Two men dressed in unicorn onesies.
Multiple circle pits of which I was always, thankfully, just on the outside.
An entire crowd reciting a poem together as one.
One of the biggest post-hardcore bands actually singing “Stand By Me”.
Bert often facing away from us to sing lines to the first love of his life who he, tragically, lost to a drug overdose.
The one actual lighter that was lit during one of the slow songs and waved around like we really were at a gig from 15 years ago.
Bert also singing to the balconies, so that the people up there wouldn’t feel excluded.
When the very first act, Corpus, was brought out on stage to sing the final song (well, before the encore) with The Used. As a young band, there’s no way that The Used wouldn’t have had an influence so I could just imagine what that would have meant to those two gentlemen.
The dozens of times that Bert kind of just stopped and looked at us with love and appreciation in his eyes. I imagine it would be an overwhelming feeling to see a crowd of hundreds still getting pumped, and still singing all of the words, to music you had written over a decade before.
Dancing around, jumping, and screaming at the top of my lungs to songs that I have loved for nearly half of my life and having the people around me be just as excited and enraptured by the music as I was.
But there’s something that I’ve noticed only, really, happens at gigs in smaller venues and that is when a member of the band, usually the frontman, speaks about the songs that they’re about to sing and makes themselves vulnerable. I honestly didn’t know how emotionally brutal this album would have been to make until last night. Bert opened up about his experiences with drugs, losing someone incredibly important to him, and about how one of the songs (‘It’s Hard to Say’) helped him to stay in the band when he was in an incredibly dark place. Live shows become about so much more than music when the crowd is brought into a band’s confidence like that.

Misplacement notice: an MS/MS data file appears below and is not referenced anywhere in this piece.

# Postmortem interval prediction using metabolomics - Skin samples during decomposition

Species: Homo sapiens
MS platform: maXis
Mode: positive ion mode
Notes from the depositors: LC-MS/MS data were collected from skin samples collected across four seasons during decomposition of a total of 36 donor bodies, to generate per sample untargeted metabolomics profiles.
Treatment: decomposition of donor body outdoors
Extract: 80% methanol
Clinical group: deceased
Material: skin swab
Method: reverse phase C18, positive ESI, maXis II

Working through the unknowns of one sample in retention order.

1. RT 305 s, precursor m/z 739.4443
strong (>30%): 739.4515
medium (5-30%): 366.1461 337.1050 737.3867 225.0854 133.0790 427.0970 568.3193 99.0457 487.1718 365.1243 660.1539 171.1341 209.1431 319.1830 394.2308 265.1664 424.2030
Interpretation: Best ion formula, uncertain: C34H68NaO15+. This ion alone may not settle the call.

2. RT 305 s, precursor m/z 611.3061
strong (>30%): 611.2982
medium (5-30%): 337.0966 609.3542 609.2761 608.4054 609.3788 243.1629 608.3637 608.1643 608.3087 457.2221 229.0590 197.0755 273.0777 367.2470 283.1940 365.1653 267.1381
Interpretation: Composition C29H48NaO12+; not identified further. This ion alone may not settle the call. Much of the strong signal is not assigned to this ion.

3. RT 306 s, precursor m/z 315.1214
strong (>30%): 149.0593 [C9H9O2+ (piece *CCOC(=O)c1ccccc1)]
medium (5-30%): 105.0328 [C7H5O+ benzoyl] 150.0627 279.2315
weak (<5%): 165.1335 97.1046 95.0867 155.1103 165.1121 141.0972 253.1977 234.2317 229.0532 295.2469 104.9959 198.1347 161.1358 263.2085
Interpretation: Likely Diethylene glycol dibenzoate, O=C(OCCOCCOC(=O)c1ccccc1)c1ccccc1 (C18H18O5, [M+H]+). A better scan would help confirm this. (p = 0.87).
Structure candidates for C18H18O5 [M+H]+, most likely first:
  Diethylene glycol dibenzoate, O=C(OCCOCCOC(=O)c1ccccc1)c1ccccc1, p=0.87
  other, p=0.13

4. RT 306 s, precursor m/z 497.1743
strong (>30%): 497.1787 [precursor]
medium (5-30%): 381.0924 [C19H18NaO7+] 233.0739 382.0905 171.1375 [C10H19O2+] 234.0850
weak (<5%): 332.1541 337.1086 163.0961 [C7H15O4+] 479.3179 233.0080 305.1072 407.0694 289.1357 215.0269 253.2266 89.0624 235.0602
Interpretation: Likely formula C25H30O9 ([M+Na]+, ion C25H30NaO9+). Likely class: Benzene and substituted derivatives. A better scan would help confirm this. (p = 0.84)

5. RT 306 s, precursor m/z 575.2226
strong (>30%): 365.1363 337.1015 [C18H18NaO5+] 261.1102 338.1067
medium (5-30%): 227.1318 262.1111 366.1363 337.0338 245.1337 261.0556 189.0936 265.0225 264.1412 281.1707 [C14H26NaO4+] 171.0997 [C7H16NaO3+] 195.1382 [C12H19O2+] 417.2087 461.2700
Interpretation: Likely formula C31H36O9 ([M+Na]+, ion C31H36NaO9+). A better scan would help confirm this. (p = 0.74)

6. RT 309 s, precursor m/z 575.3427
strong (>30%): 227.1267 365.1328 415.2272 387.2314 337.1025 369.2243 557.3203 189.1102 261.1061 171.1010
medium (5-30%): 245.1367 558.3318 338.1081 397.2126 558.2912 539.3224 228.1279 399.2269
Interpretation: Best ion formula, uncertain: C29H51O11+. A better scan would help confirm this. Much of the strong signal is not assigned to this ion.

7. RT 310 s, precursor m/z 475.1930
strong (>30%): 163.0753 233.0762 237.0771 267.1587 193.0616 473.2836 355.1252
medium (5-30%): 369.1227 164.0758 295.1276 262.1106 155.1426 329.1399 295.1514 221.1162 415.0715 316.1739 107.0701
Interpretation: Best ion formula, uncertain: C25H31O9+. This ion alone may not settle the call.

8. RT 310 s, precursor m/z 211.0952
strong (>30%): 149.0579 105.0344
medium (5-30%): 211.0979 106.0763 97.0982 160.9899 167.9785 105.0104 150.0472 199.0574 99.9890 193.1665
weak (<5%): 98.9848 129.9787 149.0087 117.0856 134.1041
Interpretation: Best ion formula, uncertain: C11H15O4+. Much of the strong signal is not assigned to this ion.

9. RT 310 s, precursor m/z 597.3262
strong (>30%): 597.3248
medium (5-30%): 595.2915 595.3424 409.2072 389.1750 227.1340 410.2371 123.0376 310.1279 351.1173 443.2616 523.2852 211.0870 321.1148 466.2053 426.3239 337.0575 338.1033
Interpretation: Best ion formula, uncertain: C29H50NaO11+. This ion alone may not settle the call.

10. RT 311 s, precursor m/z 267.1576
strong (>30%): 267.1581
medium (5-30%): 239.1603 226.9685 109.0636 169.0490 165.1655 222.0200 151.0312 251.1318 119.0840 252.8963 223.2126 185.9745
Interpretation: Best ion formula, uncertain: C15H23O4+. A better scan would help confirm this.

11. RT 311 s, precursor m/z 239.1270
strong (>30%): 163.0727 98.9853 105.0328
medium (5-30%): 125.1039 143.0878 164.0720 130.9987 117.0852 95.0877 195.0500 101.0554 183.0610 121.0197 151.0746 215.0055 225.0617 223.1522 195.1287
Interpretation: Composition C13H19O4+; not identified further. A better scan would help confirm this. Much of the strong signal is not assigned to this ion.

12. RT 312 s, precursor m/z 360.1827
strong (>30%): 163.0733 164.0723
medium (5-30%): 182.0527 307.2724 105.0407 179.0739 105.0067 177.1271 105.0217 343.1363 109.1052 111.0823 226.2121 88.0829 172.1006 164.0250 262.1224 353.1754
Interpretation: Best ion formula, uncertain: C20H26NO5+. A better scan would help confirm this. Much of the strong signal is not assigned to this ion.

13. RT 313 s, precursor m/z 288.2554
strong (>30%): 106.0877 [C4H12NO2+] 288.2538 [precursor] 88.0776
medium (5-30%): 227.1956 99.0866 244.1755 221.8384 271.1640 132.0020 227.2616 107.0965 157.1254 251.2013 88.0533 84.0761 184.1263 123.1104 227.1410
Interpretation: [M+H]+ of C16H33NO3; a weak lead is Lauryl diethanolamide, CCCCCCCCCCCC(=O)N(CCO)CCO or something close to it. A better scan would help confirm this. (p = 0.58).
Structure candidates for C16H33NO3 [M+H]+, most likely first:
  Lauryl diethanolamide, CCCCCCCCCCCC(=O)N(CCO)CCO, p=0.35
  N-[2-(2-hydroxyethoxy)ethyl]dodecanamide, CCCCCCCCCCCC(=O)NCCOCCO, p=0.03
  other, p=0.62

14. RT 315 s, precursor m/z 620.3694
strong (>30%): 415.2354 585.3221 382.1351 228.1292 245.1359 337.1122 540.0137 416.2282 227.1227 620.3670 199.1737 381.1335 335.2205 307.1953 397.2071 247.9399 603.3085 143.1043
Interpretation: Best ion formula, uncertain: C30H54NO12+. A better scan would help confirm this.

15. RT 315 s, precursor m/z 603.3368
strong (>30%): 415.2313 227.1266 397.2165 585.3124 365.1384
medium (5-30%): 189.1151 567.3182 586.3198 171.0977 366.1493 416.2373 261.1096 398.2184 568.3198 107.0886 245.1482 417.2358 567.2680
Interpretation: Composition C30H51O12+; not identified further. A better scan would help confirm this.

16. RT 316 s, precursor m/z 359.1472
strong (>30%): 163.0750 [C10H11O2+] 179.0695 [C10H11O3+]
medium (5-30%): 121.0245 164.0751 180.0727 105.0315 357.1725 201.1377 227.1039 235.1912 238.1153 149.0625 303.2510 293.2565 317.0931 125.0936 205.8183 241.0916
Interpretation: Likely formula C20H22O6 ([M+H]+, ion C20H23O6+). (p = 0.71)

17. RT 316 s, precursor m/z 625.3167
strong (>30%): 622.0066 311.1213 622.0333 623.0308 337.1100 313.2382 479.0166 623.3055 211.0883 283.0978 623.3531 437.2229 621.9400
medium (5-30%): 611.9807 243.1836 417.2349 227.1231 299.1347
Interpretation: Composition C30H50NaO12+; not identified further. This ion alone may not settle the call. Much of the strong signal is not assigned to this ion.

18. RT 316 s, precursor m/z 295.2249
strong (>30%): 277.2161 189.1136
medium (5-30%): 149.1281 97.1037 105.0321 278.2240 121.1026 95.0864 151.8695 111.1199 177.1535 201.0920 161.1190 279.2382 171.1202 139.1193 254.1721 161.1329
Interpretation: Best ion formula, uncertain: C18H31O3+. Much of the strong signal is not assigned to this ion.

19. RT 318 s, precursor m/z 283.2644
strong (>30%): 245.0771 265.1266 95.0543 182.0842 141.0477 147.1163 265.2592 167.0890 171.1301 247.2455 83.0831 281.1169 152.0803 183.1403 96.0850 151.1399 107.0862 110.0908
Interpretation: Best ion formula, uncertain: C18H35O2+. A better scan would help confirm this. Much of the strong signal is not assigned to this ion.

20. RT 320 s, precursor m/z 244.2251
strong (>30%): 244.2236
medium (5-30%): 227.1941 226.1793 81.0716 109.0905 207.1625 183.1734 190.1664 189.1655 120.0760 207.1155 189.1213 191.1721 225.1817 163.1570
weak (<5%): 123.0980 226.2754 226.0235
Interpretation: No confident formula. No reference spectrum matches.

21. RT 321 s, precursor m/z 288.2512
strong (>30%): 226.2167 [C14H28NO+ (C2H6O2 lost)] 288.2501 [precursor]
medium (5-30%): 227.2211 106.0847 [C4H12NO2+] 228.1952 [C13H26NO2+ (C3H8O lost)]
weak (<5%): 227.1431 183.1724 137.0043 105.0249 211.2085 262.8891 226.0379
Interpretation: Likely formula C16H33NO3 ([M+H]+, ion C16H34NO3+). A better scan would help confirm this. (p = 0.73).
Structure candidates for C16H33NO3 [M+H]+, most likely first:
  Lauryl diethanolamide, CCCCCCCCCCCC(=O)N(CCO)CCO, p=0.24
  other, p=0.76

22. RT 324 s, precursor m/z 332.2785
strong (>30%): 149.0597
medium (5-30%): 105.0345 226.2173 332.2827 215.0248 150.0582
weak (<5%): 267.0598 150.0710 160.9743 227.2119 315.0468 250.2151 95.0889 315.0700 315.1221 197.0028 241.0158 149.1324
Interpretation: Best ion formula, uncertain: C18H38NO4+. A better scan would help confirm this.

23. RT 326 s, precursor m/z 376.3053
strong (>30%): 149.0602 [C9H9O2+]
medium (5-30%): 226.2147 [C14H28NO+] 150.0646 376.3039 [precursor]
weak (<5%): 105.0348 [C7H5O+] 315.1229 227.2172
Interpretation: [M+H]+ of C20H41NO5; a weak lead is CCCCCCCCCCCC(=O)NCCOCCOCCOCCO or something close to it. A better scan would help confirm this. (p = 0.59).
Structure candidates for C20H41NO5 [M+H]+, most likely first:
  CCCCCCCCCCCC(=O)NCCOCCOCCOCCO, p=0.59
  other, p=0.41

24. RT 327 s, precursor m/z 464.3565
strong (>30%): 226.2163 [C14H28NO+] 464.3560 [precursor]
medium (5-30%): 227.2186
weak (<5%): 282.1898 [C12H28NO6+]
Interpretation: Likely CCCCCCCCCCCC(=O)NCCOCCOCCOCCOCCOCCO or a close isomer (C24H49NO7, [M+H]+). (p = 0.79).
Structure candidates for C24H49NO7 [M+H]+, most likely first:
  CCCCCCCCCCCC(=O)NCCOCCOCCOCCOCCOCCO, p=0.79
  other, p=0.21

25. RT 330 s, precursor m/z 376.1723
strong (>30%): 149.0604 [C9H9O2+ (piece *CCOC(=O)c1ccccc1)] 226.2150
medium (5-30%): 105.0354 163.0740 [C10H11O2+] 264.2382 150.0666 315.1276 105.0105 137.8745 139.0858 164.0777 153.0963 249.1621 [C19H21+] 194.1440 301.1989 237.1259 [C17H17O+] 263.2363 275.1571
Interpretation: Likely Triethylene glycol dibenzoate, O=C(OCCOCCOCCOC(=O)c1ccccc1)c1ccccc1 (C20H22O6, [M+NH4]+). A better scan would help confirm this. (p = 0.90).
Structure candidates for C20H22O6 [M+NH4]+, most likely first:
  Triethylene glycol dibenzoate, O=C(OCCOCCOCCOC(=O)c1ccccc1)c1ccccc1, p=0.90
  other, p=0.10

When a crowd gets as riled up as they do during circle pits and walls of death, it’s beautiful when the band tells the crowd to look after one another, which is what happened multiple times last night. But the most beautiful moment was when, in the middle of the set, Bert had us all smile aa wide as we could and said that he hoped we all would leave smiling as widely as we were in that moment despite the emotionally heavy second half of the set.
Live music, for me, has always been about community. Much in the same way as fan conventions like SupaNova and Comic-Con are all about community. People getting together who love the same things and who simply enjoy them together, side by side. It’s one of the best feelings in the world, because you know that these hundreds of people and you share in this common interest. You are part of something bigger. And for those few hours, it doesn’t matter about anything but the music and everyone’s love for it.
Which is why, during the encore, I got super annoyed at these two women who had a go at my friend and I. We hightailed it out of the crowd because the band was asking for a Wall of Death. We ended up in the fringes, along with everyone else in the crowd who doesn’t do well in those situations, and these women got mad at us for blocking their view. They were trying to film the gig on their phones (why?) and we were apparently blocking their shot. When one of them said something about being short and wanting to get away from the Wall of Death, I tried to explain that that’s what we were trying to do but they just wanted to be mad.
To those two women, I say: fuck you and grow up. If you want an unobstructed view of a concert, go watch it on TV. Because if you’re down on the floor, directly in front of the stage, you’re going to have an impeded view and you’re going to get people in your personal space, but it shouldn’t matter because that’s part of the deal. And making people feel bad for trying to get out of a situation in which they don’t feel safe is simply a dick move. So fuck you.
Despite those two killjoys, last night was amazing. And I am simply grateful that I got to be a part of it.
Yet another amazing photo, taken by @crissycruejorgensen of Instagram
NB, I attributed the photos that I used (except the very first one, because I took that) to the best of my ability. If you know, or are, the photographers and wish me to attribute further/better, please let me know. You are both incredibly talented and deserve credit for the work that you have done.